Stem cells are starting to prove their value as medical treatments
THIRTY years ago a young haematologist called Richard Burt was training at Johns Hopkins University, in Baltimore. He noticed that after leukaemia patients had received a treatment to wipe out their immune systems, they needed to be re-immunised against diseases such as measles and mumps. Although the patients in question had been vaccinated as children, the therapy for their blood cancer had erased this cellular memory. Dr Burt turned to his teacher, William Burns, and ask whether the same might be possible in autoimmune diseases. “I could see a light go on in his eyes. ‘You should try it in multiple sclerosis’ he said.” Thus began decades of painstaking work.
Multiple sclerosis (MS) happens when the body’s immune system learns to attack its own nerve fibres in the same way that it learns to attack invading pathogens. Nobody really understands what causes this misplaced learning. But Dr Burt’s idea did not depend on knowing that. He just wanted to wipe the memory out, in the way that the memory of a vaccination is wiped out by chemotherapy. By 2009 Dr Burt, now at Northwestern University, in Chicago, had proved that his treatment worked in patients with the most common form of the disease, relapsing remitting MS. The treatment involves using lower-dose chemotherapy to kill the white blood cells that are responsible for attacking nerve fibres, and then rebooting the immune system using stem cells collected from the patient before treatment began.
Stem cells are the source from which more specialised cells develop. Those found in bone marrow, known as hematopoietic stem cells, produce the many different cells found in blood, including the white cells implicated in MS. In Dr Burt’s therapy such stem cells are extracted from a patient, stored until after the chemotherapy, and then infused back into him. Ten days later, he can go home.
It is effective. Although there is a relapse rate of around 10% within five years, many who have been treated in randomised trials in Brazil, Britain and Sweden feel as though they have been cured. Proving they actually have been means waiting for the results of the trials, and watching how participants fare over many years. Already patients have been seen to improve for two years after treatment.
This work should give drug companies some pause for thought.
Read more: Curing multiple sclerosis
The Latest on: Curing multiple sclerosis
via Google News
The Latest on: Curing multiple sclerosis
We find it difficult to make people understand multiple sclerosis, says Jyoti Ronghe
on May 19, 2019 at 4:48 am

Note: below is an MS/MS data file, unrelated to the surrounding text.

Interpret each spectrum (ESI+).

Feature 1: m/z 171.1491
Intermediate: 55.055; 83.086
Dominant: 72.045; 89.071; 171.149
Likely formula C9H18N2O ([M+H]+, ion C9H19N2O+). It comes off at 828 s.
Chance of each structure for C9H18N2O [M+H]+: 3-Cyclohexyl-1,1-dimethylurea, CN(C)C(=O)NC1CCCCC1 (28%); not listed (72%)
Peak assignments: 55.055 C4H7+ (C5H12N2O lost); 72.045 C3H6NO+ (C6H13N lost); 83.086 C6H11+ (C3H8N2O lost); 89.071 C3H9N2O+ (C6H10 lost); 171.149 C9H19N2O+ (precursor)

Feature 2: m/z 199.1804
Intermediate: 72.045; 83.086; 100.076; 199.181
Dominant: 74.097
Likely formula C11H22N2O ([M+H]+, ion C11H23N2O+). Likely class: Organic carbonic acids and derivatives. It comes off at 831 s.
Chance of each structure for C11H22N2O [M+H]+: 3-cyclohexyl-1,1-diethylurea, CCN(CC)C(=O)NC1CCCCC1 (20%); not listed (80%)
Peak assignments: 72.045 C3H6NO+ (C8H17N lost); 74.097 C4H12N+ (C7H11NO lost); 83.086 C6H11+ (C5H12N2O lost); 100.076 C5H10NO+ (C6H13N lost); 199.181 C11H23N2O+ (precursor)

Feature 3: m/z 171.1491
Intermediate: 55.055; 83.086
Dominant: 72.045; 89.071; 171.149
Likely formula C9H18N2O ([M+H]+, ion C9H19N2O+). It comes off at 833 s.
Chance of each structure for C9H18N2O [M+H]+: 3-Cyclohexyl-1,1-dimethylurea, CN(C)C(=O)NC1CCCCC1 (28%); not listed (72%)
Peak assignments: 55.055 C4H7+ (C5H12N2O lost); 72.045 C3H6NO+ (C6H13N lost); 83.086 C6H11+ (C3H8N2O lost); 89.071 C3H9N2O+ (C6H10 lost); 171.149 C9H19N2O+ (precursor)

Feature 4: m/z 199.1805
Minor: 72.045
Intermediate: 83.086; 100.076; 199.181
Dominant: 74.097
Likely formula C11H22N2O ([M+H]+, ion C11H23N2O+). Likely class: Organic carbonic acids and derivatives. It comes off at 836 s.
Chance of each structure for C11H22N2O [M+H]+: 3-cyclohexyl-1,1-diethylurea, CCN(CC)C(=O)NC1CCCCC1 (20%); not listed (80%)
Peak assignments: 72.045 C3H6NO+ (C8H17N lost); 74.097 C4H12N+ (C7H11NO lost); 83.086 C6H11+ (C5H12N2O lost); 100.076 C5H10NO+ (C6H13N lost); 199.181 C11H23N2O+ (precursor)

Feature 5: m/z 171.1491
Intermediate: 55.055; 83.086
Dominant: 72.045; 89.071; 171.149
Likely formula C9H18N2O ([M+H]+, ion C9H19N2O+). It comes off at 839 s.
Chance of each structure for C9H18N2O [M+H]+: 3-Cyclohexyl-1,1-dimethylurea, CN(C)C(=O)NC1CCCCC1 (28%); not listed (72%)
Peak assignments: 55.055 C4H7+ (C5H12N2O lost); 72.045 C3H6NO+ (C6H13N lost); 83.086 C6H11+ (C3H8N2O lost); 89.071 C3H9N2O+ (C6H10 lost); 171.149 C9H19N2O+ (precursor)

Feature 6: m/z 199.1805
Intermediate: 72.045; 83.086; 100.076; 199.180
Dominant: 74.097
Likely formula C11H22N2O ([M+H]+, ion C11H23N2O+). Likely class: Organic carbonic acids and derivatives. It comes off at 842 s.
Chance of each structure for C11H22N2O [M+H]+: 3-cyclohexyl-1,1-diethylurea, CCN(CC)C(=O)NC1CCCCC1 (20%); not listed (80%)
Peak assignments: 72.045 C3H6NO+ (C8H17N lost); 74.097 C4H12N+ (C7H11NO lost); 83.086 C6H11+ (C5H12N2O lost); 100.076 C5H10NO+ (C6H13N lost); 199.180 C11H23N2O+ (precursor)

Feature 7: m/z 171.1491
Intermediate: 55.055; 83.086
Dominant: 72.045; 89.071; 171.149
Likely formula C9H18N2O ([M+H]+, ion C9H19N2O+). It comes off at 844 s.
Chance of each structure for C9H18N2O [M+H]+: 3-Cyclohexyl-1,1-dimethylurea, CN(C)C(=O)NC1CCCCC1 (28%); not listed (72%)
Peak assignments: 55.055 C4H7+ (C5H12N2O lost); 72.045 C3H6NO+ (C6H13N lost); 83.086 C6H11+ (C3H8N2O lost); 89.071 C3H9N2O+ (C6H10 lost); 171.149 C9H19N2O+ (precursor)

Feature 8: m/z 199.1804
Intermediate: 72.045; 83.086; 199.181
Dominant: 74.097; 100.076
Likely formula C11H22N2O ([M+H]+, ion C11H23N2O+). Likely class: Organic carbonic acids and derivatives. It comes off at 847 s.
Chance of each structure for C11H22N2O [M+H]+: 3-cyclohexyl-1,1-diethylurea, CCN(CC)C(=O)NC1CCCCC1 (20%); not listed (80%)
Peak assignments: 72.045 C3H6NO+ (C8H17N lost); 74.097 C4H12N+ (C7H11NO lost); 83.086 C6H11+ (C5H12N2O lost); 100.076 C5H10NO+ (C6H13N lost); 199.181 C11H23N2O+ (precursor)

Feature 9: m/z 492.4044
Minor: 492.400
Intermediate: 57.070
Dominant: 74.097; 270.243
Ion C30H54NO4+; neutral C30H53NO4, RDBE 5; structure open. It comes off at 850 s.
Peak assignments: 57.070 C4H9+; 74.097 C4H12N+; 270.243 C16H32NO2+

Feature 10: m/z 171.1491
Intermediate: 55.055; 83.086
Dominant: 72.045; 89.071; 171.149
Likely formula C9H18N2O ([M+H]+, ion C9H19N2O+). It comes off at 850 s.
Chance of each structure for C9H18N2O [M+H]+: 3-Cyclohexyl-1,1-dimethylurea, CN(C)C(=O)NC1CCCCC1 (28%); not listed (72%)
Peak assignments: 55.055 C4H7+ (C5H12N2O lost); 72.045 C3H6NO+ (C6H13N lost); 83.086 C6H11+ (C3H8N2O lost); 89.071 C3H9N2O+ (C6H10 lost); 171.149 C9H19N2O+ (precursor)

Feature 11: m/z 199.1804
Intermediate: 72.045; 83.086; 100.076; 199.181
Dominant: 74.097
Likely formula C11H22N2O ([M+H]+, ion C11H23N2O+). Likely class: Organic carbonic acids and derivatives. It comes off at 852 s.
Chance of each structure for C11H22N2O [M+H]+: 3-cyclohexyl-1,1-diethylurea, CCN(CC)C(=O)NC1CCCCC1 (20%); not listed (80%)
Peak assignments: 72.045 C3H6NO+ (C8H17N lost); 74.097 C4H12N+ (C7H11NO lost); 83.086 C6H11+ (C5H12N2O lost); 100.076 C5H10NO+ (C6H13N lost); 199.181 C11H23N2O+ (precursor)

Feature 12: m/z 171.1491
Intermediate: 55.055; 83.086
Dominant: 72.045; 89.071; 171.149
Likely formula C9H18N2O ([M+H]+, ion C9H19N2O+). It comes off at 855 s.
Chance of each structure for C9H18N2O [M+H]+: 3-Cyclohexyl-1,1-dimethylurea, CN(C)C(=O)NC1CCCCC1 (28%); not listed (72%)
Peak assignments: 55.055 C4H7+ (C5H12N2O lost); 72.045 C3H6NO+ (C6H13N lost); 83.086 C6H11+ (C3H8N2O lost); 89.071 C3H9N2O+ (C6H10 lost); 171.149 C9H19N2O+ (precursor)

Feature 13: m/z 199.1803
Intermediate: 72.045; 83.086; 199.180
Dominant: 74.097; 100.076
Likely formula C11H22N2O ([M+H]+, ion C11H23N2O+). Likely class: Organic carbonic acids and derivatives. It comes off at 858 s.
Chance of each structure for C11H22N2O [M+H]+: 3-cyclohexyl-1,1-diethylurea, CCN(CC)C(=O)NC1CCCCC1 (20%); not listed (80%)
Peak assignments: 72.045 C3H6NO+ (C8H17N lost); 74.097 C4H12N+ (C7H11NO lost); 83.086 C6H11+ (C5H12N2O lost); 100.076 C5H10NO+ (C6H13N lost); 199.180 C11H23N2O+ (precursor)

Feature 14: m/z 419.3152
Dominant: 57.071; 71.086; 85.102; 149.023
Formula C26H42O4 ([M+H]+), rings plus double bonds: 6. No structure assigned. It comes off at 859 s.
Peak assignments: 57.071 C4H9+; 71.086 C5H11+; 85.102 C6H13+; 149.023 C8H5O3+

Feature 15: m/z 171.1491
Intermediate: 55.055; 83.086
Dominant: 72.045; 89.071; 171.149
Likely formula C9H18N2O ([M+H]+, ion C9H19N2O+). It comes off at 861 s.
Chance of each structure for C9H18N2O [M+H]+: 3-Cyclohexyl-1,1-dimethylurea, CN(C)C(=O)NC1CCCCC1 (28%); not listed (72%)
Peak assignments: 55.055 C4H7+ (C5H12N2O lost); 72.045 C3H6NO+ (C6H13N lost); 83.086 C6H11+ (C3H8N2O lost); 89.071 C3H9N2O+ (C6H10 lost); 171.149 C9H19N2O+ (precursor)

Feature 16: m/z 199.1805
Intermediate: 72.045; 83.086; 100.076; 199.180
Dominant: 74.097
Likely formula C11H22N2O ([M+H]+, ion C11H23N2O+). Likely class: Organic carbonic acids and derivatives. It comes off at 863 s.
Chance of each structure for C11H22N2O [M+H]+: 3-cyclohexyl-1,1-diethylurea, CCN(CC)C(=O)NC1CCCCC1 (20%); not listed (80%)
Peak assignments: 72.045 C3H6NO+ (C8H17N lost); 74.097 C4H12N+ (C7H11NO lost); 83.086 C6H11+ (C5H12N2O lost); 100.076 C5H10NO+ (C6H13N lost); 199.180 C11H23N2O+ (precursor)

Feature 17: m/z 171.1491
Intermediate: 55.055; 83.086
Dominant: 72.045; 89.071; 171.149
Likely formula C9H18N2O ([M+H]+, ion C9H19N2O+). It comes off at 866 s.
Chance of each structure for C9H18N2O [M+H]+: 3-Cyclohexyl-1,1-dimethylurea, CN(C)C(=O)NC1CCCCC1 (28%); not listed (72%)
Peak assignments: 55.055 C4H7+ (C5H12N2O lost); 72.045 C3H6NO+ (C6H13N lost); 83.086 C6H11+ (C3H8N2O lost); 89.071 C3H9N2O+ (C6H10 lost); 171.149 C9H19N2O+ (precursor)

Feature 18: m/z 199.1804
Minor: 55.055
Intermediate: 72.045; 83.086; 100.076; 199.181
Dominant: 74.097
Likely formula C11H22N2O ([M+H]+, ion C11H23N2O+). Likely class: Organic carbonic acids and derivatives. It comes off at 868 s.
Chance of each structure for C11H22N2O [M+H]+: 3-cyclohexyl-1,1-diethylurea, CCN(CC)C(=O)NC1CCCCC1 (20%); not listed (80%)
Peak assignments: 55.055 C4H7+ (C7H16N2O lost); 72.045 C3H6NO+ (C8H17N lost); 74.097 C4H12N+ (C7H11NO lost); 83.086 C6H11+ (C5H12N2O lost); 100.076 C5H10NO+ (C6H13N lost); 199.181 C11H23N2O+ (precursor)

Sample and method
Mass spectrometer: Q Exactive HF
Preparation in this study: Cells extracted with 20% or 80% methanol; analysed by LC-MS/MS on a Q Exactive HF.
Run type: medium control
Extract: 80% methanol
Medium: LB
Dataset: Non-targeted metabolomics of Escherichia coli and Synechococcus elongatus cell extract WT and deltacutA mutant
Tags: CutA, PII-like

World Multiple Sclerosis Day will be observed on May 30 ... but can be diagnosed only through a magnetic resonance imaging (MRI). There is no treatment or cure for it. It is treated symptomatically. ... […]
Nature’s pharmacy: The remarkable plants of the Amazon rainforest – and what they may cure
on May 19, 2019 at 3:07 am
Amazonian people use its roots to cure everything from rheumatism and toothaches to ... the alkaloid d-turbocuarine has been isolated from the deadly plant and used to treat multiple sclerosis, ... […]
US Army soldier battling multiple sclerosis
on May 17, 2019 at 6:11 pm
The event is designed to raise awareness and money to find a cure for multiple sclerosis. It’s also an opportunity to honor the “MS warriors” and their families who battle this every day. ... […]
Deadly Arizona Doc Hawks Bogus Stem Cell Treatment
on May 17, 2019 at 8:45 am
Their reporting uncovered an industry brimming with false claims exalting stem cells as a cure-all for everything from Alzheimer's to multiple sclerosis, sketchy doctors with checkered pasts, and an ... […]
Zimmerman’s “A Night at the Park” raises $300,000 to fight multiple sclerosis
on May 14, 2019 at 3:11 pm
Ryan Zimmerman hasn’t stopped raising money to support research toward a cure for multiple sclerosis, and Monday’s 10th edition of “A Night at the Park,” his annual fundraiser, added approximately ... […]
Ryan Zimmerman's foundation held its 10th annual 'A Night at the Park' to fight Multiple Sclerosis (MS)
on May 14, 2019 at 2:45 pm
When Ryan Zimmerman's mother, Cheryl, was diagnosed with Multiple Sclerosis (MS) in 1995 ... The foundation is dedicated to the treatment and ultimate cure of MS by funding comprehensive support and ... […]
Life-changing drug for people with Multiple Sclerosis approved by health chiefs
on May 13, 2019 at 8:43 am
This month, the first and only treatment for patients with the most debilitating form of Multiple Sclerosis has been approved by health ... Jon Jeffery was diagnosed with Primary Progressive MS. There ... […]
Search on for MS cure
on May 11, 2019 at 11:59 pm
MULTIPLE SCLEROSIS (MS) is an inflammatory demyelinating disease of ... During the lecture, Soto, a neurologist, said the disease has no known cause or cure. He added that diagnosis is only done ... […]
He pioneered technology that fueled the Human Genome Project. Now his greatest challenge is curing his own son
on May 11, 2019 at 10:52 pm
Multiple sclerosis, a disease that affects fewer patients than ME ... making Davis unique among living scientists in his ability to coordinate the discovery of a cure. But to make the kind of progress ... […]
Walk to cure multiple sclerosis returns to the area
on May 11, 2019 at 8:04 pm
EAU CLAIRE, Wis. (WEAU) --The community came out to help bring awareness to multiple sclerosis. Many teamed up to walk for their friends or loved ones affected by MS. There was a one mile and a three ... […]
via Bing News